Brought to you by



The Vinalhaven Sightings Report is organized and edited by Kirk Gentalen on behalf of Vinalhaven Land Trust and Maine Coast Heritage Trust. Out and about on Vinalhaven, MCHT steward Kirk Gentalen reports on what he and others have seen in their travels. Contributions of stories and photos are welcome, and can be sent to vinalhavensightings@gmail.com.



______________________________________________________________________________________________________

Tuesday, December 29, 2015


"Rudolph"
photo by Munch
Welcome to the Vinalhaven Sightings Report –
Dec 30th, 2015

With the support of VLT and MCHT

A happy and safe new years to all!

 

Highlights – otters, CBC, Seal camera on Seal Island

 




 


Upcoming Events – “Owls are easy, otters are easier” - Every weekend is great to be outdoors in Maine, but only two weekends are copyrighted as “Great Maine Outdoor Weekends”. One of those weekends is 2nd weekend in February – the 12th, 13th, and 14th – and this year VLT and MCHT are teaming up to offer a wonderful night of slides and discussion about the Otters and Owls of Vinalhaven, followed the next morning with an animal tracking walk on one of the island’s preserves.  

 
I am starting to get tired of getting pictures of this deer

On Friday February 12th @ 7pm at the Washington School/Town Hall we’ll be presenting our non-award winning, mind numbing slide show “Owls are easy, otters are easier: Year-round animal tracking on Vinalhaven” to be followed the next morning (Saturday February 13th for those who can’t figure it out) with a tracking walk/snowshoe (come on snow!) most likely in the Basin. We’ll meet at Skoog at 9:30am for that one. See you there!

 

fat and with fish scales on it's back?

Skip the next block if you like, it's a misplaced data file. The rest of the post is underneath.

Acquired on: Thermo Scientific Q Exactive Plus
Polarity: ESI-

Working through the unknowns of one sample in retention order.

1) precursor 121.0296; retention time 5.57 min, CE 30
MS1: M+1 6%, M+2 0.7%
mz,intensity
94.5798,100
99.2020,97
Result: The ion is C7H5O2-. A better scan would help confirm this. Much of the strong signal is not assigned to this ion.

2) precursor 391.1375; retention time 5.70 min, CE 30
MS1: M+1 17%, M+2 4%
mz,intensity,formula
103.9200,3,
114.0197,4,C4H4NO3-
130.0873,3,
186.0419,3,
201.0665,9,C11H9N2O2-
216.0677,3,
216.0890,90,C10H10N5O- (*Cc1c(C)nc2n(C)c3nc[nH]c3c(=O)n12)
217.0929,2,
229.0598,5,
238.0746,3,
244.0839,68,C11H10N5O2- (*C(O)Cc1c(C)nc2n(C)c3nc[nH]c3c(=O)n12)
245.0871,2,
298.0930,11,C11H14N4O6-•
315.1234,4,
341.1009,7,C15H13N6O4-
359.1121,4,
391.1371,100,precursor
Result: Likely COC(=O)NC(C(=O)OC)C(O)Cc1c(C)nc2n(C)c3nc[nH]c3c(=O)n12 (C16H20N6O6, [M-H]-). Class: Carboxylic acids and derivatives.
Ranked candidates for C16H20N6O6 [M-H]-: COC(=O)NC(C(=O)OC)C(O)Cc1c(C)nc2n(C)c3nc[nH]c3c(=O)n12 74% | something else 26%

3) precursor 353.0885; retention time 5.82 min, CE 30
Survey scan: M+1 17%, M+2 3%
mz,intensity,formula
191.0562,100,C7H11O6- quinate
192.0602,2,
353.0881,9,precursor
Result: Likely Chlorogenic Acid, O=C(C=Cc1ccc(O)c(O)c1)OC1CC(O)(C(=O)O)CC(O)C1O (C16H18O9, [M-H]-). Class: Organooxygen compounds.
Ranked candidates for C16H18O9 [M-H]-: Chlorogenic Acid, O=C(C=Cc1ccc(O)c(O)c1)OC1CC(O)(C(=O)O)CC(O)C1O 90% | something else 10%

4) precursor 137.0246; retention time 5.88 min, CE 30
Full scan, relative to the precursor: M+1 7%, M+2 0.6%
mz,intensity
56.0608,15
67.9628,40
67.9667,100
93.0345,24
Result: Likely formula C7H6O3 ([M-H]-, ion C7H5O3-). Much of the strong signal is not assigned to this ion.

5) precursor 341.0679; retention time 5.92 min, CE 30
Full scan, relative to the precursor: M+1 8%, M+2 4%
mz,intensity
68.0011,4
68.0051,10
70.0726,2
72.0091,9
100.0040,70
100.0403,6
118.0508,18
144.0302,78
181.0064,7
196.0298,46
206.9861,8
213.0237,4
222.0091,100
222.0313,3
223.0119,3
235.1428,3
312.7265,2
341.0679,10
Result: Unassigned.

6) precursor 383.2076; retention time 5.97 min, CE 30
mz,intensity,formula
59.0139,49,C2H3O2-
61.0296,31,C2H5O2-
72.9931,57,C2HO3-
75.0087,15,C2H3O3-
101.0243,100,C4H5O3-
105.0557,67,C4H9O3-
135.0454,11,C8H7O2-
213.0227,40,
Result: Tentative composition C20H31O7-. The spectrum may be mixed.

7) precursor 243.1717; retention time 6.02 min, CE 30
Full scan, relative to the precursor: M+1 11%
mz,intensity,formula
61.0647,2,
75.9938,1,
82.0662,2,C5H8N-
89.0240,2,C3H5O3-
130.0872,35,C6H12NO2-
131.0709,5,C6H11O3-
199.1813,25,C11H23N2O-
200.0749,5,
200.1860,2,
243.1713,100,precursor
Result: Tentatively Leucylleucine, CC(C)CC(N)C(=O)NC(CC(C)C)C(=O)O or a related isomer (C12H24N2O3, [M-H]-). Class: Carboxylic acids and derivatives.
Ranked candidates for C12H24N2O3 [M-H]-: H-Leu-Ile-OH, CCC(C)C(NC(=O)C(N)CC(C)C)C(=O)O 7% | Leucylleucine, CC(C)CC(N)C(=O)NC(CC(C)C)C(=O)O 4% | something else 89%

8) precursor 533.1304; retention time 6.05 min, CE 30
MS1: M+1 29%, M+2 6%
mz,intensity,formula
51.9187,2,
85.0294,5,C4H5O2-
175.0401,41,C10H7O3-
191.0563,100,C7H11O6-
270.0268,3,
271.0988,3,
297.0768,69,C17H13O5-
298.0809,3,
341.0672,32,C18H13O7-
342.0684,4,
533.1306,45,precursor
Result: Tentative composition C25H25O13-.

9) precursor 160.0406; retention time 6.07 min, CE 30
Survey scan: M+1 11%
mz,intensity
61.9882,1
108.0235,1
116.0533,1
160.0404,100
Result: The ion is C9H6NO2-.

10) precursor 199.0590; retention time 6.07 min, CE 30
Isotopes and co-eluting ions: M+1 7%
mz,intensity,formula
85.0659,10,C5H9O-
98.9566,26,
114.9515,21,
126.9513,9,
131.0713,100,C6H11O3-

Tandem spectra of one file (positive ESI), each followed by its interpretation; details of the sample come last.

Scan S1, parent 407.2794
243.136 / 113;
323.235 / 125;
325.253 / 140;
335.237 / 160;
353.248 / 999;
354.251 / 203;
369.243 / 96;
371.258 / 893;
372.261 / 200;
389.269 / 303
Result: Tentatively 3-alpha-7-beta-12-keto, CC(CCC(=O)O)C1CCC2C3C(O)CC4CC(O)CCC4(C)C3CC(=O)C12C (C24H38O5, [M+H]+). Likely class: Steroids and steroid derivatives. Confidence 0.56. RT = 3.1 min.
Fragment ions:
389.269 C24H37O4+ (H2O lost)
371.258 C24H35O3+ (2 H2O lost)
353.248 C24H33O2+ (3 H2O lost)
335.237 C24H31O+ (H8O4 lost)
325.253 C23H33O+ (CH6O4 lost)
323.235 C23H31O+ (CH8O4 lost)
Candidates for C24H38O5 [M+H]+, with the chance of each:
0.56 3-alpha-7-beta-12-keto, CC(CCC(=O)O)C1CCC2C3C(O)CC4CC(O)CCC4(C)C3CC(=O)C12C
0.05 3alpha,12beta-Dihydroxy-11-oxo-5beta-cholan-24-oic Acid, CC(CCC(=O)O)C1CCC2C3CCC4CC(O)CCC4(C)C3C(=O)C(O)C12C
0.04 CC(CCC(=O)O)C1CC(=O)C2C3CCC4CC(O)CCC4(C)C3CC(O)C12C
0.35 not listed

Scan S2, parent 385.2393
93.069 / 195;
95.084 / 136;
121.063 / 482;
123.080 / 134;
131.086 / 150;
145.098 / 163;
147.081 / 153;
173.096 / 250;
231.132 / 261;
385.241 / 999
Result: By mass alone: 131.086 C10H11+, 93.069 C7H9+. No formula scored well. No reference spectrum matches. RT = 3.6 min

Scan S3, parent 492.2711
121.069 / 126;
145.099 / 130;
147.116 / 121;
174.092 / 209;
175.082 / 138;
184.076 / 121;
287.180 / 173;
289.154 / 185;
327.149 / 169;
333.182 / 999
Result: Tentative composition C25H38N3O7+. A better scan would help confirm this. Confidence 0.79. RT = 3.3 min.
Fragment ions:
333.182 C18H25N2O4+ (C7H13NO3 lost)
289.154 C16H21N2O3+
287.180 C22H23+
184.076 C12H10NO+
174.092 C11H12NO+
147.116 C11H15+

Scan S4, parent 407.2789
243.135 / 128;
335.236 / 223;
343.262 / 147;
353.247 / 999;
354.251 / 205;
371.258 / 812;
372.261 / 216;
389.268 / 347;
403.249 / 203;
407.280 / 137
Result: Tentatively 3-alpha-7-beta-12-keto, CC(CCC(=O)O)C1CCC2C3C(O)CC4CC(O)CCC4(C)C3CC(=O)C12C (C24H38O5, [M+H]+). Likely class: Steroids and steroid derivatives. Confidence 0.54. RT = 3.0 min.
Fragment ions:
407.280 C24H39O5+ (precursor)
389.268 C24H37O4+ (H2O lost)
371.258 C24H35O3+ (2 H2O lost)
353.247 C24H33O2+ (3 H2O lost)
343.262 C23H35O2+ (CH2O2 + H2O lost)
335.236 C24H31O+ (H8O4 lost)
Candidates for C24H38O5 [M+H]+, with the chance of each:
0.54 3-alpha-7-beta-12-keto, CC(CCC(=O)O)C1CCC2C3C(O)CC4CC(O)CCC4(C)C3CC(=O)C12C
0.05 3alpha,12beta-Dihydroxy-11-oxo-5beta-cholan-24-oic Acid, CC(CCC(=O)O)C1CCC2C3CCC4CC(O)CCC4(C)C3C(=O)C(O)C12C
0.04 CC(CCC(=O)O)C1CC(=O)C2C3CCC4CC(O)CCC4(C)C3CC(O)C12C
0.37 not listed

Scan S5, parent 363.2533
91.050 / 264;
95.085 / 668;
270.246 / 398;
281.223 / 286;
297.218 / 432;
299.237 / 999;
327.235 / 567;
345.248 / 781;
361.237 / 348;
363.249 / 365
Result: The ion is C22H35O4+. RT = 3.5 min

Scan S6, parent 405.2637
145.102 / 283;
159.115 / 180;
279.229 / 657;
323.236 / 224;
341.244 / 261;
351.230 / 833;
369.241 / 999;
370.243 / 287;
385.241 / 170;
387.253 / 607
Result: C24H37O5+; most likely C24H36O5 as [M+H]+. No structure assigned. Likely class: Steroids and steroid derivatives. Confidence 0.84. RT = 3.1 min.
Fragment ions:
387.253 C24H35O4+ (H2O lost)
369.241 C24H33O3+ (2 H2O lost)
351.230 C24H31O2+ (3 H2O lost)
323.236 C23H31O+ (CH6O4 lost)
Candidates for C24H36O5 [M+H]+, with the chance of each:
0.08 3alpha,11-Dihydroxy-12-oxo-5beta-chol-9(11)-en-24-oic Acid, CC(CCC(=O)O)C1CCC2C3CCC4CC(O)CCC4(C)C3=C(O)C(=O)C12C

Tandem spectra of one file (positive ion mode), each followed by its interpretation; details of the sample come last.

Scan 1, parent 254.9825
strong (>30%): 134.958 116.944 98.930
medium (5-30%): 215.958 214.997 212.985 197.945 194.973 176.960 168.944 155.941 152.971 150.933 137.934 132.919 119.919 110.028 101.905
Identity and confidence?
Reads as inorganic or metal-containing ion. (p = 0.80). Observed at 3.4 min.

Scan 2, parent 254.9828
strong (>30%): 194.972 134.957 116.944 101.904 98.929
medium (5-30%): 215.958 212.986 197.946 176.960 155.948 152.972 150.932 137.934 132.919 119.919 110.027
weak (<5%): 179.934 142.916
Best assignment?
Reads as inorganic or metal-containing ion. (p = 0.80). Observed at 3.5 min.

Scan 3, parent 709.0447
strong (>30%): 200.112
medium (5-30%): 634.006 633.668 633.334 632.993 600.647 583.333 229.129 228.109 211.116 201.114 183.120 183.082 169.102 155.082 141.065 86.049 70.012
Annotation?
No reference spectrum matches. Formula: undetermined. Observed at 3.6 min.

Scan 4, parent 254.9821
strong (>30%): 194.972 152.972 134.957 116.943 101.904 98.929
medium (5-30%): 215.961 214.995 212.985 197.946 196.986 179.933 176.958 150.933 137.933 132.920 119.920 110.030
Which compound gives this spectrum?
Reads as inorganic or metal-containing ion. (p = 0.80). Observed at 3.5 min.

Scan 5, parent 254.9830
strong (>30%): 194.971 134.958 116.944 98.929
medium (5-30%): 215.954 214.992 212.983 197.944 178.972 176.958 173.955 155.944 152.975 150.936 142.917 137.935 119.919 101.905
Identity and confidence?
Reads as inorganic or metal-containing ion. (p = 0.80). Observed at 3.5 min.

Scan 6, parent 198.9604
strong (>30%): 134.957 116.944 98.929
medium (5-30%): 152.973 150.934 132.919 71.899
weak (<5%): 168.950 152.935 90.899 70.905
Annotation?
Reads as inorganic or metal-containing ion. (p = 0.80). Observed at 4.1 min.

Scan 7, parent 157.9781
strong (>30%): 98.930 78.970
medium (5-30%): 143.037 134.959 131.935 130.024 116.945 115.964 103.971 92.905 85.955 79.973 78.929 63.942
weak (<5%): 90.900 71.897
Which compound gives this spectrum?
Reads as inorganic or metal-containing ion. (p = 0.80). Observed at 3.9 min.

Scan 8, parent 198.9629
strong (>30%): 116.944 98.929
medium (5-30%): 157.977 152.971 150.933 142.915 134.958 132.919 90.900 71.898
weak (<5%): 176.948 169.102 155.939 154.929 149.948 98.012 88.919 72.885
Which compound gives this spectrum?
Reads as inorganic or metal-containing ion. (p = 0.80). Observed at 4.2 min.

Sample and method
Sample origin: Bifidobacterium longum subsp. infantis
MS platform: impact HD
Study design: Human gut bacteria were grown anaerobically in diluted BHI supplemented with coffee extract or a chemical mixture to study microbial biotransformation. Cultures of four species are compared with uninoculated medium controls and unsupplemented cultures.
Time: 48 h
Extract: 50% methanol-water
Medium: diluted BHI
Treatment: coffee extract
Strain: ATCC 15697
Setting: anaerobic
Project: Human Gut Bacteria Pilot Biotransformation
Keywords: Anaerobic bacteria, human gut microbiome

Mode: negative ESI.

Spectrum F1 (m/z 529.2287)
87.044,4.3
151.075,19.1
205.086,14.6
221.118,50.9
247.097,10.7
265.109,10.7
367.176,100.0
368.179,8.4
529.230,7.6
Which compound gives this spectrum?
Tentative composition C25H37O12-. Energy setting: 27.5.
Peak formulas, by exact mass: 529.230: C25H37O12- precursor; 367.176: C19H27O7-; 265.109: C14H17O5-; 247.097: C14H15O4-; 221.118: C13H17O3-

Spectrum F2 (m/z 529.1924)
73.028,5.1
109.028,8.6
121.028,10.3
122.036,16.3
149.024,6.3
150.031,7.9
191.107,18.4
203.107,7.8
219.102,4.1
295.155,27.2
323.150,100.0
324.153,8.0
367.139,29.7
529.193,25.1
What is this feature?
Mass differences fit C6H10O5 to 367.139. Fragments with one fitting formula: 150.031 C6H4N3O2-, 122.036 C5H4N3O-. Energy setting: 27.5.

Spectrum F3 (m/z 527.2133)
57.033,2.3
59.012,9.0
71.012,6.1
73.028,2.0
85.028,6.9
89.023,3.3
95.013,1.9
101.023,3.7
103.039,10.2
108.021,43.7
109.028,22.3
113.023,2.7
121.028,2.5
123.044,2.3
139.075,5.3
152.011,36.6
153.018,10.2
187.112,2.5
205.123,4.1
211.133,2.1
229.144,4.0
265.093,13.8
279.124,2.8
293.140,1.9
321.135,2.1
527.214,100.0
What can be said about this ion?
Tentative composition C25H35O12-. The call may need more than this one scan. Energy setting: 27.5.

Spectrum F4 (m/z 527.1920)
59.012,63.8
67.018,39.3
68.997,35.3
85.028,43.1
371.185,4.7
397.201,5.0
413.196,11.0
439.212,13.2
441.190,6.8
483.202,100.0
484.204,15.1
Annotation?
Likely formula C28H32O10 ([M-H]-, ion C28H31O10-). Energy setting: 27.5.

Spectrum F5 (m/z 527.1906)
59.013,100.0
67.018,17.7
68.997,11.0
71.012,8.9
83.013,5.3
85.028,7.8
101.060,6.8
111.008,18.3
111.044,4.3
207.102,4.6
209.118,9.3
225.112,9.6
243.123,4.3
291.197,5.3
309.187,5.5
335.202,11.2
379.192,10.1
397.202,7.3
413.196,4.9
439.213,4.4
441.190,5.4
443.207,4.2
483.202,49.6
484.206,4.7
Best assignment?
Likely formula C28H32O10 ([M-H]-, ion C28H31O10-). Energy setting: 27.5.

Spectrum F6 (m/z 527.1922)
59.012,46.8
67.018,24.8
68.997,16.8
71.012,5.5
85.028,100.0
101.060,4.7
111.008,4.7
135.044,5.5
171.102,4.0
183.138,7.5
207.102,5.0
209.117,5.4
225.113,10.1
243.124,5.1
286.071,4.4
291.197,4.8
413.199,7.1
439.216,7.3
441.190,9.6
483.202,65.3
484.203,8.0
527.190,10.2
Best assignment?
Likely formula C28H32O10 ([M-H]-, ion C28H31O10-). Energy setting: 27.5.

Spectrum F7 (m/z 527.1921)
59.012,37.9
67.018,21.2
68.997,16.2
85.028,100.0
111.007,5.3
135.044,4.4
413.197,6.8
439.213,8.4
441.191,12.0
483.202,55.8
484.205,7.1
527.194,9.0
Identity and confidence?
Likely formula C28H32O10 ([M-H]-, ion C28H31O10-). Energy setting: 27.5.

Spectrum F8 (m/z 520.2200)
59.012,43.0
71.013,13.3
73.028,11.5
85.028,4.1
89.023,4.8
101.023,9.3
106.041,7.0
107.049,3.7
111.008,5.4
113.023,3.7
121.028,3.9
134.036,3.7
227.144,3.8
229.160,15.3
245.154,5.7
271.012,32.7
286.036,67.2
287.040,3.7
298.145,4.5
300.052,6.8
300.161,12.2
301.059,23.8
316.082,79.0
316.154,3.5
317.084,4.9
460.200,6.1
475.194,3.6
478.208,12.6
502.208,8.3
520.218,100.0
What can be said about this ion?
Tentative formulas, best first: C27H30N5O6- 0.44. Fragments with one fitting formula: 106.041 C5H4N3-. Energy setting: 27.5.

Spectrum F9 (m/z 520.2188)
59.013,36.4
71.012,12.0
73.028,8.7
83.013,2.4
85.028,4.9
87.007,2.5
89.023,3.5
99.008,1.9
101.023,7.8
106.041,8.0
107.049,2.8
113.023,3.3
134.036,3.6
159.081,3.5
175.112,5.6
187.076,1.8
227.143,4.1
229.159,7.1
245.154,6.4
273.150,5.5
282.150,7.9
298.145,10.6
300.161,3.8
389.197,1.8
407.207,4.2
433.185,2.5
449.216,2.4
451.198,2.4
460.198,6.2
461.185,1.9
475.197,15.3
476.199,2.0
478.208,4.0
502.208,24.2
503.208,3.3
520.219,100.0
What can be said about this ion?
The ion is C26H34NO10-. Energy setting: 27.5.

Seal Camera – “Gray Seal Pup Cam is Back- Providing Amazing Views of Seal Pups, Bald Eagles and Winter Birds” – well, they’re back (Grey Seals) , it’s back (Seal camera), it’s functional and it’s access to a local winter phenomenon. 100s of Grey Seals congregate on Seal Island (where else?) each winter to pop out some pups and then get impregnated (the female seals that is) in a ritual that leaves humans saying “I’m glad I am not a female grey seal!”. But hey – the story here is the cute fuzzy pups that lay around looking cute, sleeping or sucking down some fatty milk that only a grey seal mother can provide. You don’t want to miss the view so check it out and then go outside and make your own discoveries! -  (projectpuffin.audubon.org/seal-island-cam)

 

wait - there are three?
Sightings Otters – They’re back!!!!! – Actually they never left, or if they did they didn’t go too far, or we don’t know …… When we last tracked the otters of Old Harbor Pond (last winter) – the group of otterly local favorites known as “the gang of 4” appeared to have broken up (which is hard to do).  Photos and tracks revealed a “gang of 2” had taken over the zone, and it was assumed that the two were remnants of the original “gang of 4”. Something had happened (“good” or “bad”) to the “other two” that we had watched/tracked/loved over the last 4 years or so. These things happen when your species average life span is 8 or 9 years in the wild.